12.He argued that the prosecution breached the provisions of article 50 (2) (c) and (j) of the Constitution by failing to provide him with the evidence they sought to rely on in advance before trial. He submitted that the evidence of defilement by the prosecution witnesses was contradictory and hence insufficient to warrant a conviction. For instance, the appellant contended, whereas the minor stated that she was abducted while on her way to her aunt’s place, PW2 stated that she was on her way from school, and PW4 testified that she was on her way from her aunt’s place. Further, whereas the minor had indicated that she saw many people on the road on her way to her aunt’s place, in another part of her testimony she stated that they did not meet anyone. The appellant complained that while PW3 testified that he received a report that the minor was abducted by two people, the minor’s evidence was that she was abducted by the appellant only.
13.The appellant faulted the trial court for relying on evidence that had not been investigated, pointing out that material exhibits like the knife used to threaten the minor, were not produced. He further contended that failure of the clinical officer to fill some sections of the P3 form was an indication that there was no solid evidence of recent penetration. In the end he urged us to quash the conviction, set aside the sentence and set him at liberty.
14.For the respondent, Ms Vitsengwa opposed the appellant’s reliance on article 50(2) (c) and (j) arguing that the current Constitution having come into effect on August 24, 2010, it was not applicable when the hearing of this matter started at the trial court on July 21, 2009. At the time, the existing position was article 77(1) (d-f) of the old Constitution, and specifically article 77(1) (d) which provided that an accused person was permitted to defend himself before the court in person or by a legal representative of his own choice. As such, counsel contended, the appellant had an option of either representing himself or taking up counsel and there was no burden placed upon the court to inform him of this right. Moreover, the appellant actively participated in the trial and even cross- examined the prosecution witnesses.
15.On the allegation that the court relied on contradictory evidence that lacked credence, Ms Vitsengwa asserted that the 3 elements of defilement namely, the age of the minor, penetration and identity of the perpetrator, were proved. With respect to the claim of contradictory evidence, she cited this court’s decision in Richard Munene v Republic  eKLR where the court stated;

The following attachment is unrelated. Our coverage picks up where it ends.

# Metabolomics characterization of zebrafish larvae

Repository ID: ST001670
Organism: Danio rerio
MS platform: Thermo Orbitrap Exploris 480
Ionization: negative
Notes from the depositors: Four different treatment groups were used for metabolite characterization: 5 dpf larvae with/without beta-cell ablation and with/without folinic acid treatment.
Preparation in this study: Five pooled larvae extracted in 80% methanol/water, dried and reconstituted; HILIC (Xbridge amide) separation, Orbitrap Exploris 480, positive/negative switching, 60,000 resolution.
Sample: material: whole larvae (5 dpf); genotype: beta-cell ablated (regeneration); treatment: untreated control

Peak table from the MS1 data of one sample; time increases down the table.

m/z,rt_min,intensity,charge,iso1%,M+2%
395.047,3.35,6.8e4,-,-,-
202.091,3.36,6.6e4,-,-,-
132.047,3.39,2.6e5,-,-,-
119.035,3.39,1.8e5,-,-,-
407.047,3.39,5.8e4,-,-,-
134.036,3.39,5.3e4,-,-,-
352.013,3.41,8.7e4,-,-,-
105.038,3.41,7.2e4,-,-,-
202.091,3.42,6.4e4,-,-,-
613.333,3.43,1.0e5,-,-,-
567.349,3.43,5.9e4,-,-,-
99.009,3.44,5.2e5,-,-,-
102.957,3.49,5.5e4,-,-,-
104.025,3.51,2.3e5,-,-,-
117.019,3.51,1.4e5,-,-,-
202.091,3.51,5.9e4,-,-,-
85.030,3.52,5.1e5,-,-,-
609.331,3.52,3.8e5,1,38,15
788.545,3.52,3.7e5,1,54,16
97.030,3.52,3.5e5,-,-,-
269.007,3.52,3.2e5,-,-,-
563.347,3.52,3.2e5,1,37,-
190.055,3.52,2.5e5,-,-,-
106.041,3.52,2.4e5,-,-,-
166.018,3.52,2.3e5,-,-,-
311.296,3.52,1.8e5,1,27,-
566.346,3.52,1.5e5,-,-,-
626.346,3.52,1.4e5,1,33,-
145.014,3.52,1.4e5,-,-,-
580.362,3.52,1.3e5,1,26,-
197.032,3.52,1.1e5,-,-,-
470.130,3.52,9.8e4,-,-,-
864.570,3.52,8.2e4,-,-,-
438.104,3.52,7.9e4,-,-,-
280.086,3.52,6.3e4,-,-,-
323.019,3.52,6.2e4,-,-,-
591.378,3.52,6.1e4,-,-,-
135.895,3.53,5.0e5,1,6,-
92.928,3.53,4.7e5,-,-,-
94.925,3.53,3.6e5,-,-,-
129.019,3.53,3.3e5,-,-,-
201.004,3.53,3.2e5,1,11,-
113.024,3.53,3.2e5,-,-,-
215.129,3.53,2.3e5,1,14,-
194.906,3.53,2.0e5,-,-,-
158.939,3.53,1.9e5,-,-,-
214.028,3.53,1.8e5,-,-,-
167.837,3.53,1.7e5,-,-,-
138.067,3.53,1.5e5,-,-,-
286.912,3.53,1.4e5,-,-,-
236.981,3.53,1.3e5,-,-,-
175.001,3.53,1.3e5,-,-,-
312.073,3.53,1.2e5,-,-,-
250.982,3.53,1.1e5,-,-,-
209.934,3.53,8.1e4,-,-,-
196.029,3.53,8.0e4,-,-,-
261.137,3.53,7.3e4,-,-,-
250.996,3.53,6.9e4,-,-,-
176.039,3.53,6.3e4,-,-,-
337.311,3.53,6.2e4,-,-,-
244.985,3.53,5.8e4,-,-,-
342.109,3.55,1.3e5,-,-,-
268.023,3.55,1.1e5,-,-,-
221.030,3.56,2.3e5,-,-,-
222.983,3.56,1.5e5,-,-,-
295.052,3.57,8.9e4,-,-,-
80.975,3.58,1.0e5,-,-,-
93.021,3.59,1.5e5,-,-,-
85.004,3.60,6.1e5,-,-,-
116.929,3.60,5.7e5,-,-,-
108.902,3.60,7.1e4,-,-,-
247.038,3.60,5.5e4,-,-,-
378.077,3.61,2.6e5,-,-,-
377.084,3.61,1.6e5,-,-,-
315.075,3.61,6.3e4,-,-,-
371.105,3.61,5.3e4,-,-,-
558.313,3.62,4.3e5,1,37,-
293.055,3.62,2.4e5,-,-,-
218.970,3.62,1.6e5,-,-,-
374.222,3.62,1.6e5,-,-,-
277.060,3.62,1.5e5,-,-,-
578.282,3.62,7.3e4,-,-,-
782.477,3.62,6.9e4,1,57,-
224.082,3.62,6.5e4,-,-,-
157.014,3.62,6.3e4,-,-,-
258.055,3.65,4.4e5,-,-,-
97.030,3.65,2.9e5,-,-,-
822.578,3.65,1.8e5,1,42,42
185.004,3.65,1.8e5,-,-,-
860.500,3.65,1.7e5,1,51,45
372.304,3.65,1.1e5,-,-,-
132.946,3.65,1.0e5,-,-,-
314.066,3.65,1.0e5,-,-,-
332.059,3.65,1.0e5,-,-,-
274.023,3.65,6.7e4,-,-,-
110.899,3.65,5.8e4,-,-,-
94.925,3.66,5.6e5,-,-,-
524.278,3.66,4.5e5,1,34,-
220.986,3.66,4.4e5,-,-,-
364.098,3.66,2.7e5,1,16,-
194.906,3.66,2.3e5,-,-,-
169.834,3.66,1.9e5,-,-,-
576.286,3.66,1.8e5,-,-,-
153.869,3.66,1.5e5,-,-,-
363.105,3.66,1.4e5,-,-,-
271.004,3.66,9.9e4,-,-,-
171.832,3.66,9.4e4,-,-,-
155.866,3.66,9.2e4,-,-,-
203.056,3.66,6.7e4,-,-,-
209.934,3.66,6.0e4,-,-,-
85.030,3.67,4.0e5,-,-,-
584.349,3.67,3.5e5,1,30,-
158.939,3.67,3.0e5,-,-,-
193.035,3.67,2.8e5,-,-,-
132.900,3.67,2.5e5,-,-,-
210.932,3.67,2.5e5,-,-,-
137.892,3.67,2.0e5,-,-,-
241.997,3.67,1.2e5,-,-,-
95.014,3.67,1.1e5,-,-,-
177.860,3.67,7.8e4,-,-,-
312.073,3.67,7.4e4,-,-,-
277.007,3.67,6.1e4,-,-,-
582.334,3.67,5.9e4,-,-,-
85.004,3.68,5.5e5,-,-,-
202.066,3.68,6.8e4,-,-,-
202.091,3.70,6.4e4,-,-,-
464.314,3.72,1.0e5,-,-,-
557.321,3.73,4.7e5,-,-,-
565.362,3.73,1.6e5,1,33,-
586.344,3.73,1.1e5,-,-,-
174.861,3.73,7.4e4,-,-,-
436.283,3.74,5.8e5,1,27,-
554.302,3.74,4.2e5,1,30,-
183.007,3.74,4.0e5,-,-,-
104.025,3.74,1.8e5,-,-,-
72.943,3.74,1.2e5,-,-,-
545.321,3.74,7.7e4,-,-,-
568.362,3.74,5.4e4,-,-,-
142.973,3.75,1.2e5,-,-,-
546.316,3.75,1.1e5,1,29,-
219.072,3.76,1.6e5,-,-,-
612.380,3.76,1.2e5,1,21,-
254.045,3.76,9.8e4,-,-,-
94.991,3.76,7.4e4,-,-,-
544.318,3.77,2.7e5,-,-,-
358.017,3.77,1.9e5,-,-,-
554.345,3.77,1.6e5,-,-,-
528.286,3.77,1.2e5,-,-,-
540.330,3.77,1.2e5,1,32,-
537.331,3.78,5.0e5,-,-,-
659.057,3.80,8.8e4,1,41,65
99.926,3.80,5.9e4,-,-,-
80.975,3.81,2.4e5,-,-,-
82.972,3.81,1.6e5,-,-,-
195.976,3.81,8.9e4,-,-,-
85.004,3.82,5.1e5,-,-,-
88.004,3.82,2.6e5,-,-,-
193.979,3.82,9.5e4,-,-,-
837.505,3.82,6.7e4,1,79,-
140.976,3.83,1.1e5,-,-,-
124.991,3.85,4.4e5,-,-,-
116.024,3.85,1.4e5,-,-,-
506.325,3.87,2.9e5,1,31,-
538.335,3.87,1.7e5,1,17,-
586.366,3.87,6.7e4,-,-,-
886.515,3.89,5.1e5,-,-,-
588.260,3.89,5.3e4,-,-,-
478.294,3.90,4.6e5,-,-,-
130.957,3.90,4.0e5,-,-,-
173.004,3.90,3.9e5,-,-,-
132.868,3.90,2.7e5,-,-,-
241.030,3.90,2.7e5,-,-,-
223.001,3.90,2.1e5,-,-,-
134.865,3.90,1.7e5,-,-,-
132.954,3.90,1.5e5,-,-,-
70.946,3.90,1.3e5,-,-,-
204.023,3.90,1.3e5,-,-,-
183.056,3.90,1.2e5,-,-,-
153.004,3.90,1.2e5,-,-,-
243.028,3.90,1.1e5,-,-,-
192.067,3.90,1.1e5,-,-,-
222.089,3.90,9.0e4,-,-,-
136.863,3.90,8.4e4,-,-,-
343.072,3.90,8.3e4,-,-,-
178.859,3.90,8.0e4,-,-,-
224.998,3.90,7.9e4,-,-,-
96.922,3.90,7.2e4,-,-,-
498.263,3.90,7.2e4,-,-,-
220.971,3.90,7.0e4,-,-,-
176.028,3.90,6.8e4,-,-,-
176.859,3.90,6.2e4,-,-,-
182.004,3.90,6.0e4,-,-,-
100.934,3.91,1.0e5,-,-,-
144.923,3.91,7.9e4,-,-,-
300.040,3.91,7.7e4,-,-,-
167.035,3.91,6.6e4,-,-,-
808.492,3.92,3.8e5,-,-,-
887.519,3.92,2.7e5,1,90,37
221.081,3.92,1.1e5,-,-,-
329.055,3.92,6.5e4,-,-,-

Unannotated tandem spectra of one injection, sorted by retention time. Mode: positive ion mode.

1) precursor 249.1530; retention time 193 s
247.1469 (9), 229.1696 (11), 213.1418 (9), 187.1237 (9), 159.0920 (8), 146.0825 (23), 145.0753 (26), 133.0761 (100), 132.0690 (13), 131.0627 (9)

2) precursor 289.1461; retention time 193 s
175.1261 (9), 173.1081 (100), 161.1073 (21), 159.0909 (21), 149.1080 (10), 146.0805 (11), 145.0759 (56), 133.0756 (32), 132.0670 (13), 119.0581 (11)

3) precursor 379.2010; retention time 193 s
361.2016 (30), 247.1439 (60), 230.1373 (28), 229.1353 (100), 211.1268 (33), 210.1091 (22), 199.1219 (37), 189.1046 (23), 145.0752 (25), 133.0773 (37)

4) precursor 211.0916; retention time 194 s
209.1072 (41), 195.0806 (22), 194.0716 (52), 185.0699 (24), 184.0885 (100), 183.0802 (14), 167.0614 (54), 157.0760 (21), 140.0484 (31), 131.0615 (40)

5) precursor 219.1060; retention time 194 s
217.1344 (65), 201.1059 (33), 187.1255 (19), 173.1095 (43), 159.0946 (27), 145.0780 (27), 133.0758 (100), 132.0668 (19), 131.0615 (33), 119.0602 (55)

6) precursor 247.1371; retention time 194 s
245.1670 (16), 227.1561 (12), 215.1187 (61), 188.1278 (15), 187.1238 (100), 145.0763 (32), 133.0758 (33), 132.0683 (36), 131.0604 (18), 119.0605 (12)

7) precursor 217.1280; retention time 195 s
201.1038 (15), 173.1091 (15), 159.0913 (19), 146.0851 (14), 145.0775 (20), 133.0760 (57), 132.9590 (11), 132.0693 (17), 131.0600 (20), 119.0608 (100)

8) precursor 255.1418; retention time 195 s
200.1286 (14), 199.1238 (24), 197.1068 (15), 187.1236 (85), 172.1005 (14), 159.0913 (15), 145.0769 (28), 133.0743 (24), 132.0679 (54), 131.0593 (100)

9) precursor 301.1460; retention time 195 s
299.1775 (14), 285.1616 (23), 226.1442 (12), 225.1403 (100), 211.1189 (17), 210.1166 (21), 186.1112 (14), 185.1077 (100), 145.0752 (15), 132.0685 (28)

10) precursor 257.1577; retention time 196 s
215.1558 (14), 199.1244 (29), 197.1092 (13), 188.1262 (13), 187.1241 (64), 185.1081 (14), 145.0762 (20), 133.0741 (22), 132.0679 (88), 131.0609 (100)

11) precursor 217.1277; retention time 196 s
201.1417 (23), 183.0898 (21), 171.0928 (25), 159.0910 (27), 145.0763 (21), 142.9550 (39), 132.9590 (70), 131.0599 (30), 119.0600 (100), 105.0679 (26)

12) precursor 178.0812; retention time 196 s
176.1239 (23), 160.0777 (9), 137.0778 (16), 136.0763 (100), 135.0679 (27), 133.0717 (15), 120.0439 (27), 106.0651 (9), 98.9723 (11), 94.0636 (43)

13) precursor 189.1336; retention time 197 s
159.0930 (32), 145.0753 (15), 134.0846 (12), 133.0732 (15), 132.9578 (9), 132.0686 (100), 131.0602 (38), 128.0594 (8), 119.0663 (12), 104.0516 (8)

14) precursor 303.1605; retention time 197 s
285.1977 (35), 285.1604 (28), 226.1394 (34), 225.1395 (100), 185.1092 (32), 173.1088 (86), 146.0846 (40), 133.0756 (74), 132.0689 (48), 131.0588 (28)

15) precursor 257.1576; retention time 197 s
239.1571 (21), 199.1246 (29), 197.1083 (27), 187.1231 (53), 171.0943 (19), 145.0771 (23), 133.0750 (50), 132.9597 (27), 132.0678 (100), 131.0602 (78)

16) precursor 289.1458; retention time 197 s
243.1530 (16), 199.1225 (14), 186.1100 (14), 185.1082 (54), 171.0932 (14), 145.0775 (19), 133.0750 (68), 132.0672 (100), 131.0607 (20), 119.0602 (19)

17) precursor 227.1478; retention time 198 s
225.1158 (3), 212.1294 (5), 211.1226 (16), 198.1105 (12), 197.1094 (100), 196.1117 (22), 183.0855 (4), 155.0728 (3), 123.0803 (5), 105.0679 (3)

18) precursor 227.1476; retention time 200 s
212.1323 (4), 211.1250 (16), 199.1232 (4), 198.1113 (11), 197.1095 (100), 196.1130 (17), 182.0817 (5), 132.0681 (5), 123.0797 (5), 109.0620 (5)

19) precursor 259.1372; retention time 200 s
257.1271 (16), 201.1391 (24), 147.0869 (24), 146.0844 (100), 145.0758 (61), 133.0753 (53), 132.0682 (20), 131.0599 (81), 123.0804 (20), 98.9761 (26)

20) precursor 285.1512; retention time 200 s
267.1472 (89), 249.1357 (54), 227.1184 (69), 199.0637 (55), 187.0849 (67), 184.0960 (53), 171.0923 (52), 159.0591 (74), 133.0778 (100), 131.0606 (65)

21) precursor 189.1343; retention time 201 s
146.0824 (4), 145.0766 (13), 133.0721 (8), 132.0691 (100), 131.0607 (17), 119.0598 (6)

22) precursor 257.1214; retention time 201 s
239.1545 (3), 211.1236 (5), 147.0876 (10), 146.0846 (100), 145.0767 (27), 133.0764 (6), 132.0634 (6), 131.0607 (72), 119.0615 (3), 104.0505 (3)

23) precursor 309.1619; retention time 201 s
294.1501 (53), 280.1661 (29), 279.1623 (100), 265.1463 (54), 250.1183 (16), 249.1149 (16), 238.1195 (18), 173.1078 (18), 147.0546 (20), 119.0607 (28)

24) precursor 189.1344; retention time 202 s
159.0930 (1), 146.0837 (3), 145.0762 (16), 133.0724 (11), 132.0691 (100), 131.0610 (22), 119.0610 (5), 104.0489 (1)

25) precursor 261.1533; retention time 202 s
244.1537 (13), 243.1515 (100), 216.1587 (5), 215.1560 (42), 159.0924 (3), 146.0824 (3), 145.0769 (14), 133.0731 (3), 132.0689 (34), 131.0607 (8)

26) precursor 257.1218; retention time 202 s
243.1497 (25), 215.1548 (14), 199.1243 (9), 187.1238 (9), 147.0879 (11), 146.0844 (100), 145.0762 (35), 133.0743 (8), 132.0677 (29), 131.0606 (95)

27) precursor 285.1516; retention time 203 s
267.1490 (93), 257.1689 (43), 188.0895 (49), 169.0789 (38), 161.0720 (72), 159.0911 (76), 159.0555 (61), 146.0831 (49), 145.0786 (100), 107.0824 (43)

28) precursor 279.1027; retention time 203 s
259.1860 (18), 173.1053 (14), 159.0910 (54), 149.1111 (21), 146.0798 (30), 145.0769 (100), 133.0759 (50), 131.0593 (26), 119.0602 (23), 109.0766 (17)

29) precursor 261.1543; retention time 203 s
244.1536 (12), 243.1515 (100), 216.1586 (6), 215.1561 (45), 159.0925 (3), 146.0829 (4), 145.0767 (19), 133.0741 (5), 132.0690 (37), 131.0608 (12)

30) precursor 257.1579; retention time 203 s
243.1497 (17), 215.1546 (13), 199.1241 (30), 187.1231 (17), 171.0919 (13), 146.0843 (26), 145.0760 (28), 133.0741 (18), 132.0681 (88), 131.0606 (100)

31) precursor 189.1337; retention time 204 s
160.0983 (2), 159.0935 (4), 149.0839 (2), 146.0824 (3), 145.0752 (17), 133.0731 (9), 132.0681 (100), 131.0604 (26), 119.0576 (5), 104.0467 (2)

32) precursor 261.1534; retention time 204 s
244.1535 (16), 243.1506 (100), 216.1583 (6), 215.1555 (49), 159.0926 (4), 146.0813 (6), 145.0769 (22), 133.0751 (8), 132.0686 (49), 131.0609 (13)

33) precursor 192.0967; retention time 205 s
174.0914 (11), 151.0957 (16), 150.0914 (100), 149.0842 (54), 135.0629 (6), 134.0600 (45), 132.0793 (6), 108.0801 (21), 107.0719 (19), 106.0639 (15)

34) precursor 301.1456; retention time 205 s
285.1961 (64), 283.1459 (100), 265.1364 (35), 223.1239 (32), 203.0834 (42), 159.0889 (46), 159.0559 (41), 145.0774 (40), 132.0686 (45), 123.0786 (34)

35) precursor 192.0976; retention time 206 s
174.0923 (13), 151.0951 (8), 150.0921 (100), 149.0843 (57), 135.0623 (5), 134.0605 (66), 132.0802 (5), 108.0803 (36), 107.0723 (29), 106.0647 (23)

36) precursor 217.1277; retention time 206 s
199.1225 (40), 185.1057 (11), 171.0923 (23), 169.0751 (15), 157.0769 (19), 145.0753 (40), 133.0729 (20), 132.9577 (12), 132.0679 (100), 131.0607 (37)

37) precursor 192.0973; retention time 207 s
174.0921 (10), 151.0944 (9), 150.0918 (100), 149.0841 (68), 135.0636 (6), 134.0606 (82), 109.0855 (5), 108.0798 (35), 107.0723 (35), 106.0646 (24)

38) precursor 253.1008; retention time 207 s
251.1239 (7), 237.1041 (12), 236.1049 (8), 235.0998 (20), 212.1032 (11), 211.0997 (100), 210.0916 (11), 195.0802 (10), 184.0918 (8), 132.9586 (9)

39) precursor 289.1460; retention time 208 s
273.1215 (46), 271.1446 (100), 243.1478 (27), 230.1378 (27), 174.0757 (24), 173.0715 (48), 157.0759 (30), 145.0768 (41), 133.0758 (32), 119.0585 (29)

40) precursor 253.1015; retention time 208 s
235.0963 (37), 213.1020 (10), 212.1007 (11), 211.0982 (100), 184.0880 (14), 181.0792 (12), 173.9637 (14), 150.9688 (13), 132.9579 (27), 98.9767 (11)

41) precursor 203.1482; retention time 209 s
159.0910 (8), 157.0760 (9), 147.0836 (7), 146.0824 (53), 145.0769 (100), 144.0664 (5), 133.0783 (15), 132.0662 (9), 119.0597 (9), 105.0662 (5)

16.Counsel further observed that the appellant had not disputed that the minor had been found at his home. Rather, he wished the court to believe that someone else had taken the minor to his home. If that was the case, counsel questioned why the appellant had stayed with the minor for two days without taking any action to protect her. As to the claim that the case was not investigated, Ms Vitsengwa placed reliance on the testimony of the investigating officer and maintained that the matter was investigated. In conclusion, we were urged to dismiss the appeal and uphold the sentence.
17.This being a second appeal, the court restricts itself to consideration of questions of law only by dint of section 361(1) (a) of the Criminal Procedure Code. This was affirmed by the holding of this court in David Njoroge Macharia v Republic  eKLR;
18.The appellant’s grounds of appeal in the main complained about the severity of the sentence; his right to fair trial being violated by the prosecution failing to provide him with the evidence they sought to rely on before trial; and the prosecution evidence being contradictory and lacking credence.
19.On the ground of severity of sentence, we associate ourselves with the holding of this court in P (not his real name) v Republic (Criminal Appeal 106 of 2019)  KECA 357 (KLR) (17 December 2021) (judgment);
20.We are also not persuaded that the appellant’s right to fair trial was infringed in the manner he suggests. The record shows that the appellant actively participated in the trial, and there is no indication that the prosecution failed to furnish him with its evidence in advance. If indeed that happened, the appellant has not demonstrated that he asked for that evidence or raised the issue with the trial court and no action was taken. The claim that the prosecution evidence was contradictory and lacked credence is equally found to be without merit. We think the inconsistencies that the appellant cited are minor and do not affect the substance of the prosecution case.
21.We take cognizance of the appellant’s mitigation that he has siblings who rely on him. However, considering the circumstances under which the offence was committed, where the appellant slapped the minor on her face, brandished a knife and threatened to kill her, and locked her up in his house for two days while defiling her, we are of the view that the aggravating factors of this matter far outweigh the mitigating factors. In the end, we find that the appellant was properly convicted of the offence of defilement as charged.
22.As a result, we find the appeal to be devoid of merit and we dismiss it in its entirety.Order accordingly.
DATED AND DELIVERED AT KISUMU THIS 17TH DAY OF FEBRUARY, 2023.P. O. KIAGE…………………………JUDGE OF APPEALMUMBI NGUGI…………………………JUDGE OF APPEALF. TUIYOTT…………………………JUDGE OF APPEALI certify that this is a true copy of the original.DEPUTY REGISTRAR